[10:50am] erohtar: chouser: on that thought – what i did was, i read from a db, and to write into the other, i created agents, binding the new db config in each

[10:51am] erohtar: chouser: it didnt work…

[10:51am] erohtar: chouser: ok… im beginning to understand …

[10:51am] erohtar: i need to rethink what im doing

[10:52am] erohtar: and avoid using vars for some of this stuff, since im doing a lot of agent related stuff

[10:52am] Chouser: yes, I’d recommend trying to have the behavior of as much of your code as possible depend only on the args passed directly in.

[10:53am] erohtar: chouser: this whole mess started when i wanted to avoid passing db-config around everywhere

[10:53am] Chouser: this is better for testing, reasoning about behavior, easier to work with threads, closures, laziness, etc.

[10:53am] Chouser: heh, yeah.

[10:53am] erohtar: yup – i hear you

[10:53am] Chouser: well, another thing that may be helpful — just guessing since I haven’t seen your code…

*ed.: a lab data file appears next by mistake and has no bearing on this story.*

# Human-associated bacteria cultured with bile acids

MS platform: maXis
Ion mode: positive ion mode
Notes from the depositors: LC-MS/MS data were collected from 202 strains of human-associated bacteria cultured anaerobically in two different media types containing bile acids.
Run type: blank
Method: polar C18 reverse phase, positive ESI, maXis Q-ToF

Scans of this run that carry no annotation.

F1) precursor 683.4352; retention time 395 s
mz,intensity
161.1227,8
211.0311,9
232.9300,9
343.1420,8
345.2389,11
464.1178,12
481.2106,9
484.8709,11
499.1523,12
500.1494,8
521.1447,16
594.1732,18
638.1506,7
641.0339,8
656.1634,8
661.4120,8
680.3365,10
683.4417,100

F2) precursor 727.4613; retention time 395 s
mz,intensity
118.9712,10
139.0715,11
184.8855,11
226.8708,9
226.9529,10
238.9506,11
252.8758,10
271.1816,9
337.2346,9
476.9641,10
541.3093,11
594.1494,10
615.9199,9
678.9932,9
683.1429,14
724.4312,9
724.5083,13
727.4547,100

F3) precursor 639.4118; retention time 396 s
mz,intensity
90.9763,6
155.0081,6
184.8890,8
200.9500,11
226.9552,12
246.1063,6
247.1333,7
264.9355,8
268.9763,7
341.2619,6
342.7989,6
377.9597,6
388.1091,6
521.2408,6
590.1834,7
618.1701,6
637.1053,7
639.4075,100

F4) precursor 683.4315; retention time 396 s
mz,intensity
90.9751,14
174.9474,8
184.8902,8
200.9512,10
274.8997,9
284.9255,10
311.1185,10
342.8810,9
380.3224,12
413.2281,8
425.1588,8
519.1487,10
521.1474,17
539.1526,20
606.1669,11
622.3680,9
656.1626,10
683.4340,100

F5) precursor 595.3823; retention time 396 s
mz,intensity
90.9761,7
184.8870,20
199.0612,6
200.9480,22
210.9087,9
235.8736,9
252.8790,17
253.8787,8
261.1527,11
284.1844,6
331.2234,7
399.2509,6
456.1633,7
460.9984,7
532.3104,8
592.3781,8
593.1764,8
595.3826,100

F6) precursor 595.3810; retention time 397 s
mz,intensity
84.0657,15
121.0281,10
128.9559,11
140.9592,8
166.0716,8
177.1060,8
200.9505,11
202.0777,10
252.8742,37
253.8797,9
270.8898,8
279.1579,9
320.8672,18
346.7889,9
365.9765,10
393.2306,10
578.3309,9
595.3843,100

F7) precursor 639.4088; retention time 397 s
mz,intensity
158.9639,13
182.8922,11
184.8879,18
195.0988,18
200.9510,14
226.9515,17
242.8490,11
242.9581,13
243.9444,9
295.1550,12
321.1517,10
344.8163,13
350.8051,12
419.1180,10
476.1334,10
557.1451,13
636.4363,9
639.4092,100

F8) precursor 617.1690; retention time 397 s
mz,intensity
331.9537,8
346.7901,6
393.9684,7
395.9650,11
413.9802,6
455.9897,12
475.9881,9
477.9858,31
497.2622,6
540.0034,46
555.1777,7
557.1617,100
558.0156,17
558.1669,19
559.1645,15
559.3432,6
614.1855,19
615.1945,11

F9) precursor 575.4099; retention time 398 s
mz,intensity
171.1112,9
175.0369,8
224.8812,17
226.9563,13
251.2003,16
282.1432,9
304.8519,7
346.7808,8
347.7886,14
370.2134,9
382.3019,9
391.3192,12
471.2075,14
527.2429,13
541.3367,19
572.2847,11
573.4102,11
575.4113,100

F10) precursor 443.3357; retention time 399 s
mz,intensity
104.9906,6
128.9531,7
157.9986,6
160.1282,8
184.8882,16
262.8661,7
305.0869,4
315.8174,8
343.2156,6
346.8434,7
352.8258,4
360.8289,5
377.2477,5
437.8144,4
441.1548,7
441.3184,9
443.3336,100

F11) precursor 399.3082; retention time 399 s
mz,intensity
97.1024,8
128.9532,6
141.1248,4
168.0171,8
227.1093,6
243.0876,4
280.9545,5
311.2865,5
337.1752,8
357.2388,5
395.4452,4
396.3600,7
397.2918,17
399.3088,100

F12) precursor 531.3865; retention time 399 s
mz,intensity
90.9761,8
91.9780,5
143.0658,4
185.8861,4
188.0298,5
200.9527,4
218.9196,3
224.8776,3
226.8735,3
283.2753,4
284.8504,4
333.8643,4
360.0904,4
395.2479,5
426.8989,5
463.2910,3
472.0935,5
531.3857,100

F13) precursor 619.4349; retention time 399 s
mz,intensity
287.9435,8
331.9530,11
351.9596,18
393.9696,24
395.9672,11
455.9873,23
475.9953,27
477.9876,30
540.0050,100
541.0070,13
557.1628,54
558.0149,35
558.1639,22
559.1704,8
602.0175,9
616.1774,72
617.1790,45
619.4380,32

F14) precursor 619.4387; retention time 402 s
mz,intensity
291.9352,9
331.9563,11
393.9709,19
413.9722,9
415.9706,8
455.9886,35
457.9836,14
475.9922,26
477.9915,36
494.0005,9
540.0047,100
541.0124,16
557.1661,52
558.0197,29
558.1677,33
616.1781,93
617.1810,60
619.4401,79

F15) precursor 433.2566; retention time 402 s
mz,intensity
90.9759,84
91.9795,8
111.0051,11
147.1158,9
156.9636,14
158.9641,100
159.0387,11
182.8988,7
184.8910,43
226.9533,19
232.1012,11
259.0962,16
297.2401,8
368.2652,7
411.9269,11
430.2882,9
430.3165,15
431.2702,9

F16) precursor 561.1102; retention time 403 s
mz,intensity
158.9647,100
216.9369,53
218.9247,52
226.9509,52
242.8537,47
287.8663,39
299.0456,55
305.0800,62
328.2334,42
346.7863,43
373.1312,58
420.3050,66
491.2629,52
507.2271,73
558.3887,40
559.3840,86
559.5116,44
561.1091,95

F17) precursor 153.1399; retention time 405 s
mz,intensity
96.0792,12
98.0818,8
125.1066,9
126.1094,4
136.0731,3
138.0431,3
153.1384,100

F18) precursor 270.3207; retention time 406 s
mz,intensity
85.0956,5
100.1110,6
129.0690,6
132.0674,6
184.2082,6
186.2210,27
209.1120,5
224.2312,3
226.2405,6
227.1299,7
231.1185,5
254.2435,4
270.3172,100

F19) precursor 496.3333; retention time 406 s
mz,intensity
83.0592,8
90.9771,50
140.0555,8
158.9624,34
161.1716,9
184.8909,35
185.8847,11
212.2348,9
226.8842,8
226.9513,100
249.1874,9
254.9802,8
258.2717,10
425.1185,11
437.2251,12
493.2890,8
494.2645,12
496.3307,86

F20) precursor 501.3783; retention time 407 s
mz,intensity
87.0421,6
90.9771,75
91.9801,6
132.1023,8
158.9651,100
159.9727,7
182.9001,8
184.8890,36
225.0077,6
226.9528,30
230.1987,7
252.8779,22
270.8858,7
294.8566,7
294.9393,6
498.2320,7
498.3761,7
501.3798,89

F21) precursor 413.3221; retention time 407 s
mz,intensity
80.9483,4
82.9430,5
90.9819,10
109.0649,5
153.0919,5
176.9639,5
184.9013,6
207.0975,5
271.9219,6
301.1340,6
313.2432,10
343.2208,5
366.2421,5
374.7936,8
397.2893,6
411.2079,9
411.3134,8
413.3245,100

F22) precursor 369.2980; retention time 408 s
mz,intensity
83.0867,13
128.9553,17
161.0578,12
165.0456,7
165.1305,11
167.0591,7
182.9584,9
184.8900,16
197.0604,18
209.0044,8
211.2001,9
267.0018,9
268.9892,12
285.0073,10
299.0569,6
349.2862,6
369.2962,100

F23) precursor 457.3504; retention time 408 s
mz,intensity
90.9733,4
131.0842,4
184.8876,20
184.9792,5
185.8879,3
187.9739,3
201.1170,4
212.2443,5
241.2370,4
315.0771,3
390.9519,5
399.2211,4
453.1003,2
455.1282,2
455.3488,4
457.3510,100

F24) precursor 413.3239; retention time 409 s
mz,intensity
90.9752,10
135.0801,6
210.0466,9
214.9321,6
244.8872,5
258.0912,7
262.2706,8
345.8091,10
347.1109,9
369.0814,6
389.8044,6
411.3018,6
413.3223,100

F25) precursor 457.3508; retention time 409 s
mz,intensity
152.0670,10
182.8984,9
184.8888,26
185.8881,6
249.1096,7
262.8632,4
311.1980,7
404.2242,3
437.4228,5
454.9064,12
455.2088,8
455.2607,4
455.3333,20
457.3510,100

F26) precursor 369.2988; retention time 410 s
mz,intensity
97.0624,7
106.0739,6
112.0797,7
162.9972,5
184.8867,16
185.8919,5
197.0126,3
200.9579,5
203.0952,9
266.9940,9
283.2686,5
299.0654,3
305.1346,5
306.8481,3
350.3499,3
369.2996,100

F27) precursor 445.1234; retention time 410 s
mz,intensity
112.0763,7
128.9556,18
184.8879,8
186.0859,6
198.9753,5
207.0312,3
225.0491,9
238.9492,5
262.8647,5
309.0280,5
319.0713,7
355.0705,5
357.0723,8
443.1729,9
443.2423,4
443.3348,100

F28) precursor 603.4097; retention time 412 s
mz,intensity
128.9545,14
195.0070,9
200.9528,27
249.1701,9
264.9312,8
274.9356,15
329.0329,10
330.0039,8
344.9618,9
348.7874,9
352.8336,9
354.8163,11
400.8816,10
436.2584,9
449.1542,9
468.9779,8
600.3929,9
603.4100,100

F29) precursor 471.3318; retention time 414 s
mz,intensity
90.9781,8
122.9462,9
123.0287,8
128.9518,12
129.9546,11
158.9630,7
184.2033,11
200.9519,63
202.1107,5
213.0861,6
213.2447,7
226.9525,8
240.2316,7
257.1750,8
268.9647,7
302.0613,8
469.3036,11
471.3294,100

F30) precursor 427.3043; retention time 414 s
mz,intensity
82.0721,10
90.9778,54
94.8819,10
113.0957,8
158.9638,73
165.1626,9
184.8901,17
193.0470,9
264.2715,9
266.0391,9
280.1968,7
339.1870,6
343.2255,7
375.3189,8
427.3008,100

[10:53am] erohtar: thanks a ton for your time – ur incredibly helpful

[10:54am] erohtar: ok?

[10:54am] Chouser: would be to try to keep as much of your code purely functional as possible.

[10:54am] erohtar: yes – i understand

[10:54am] Chouser: so avoid writing a function that takes some args, does some computation, and then writes to a db. Instead, have a fn that takes args, does computation, returns result.

[10:55am] Chouser: then perhaps you don’t have to pass in db config at all — whoever calls this fn can to the db write itself.

[10:55am] erohtar: i think it mostly is… except for this stuff… where i ended up inadvertently depending on “global” db-config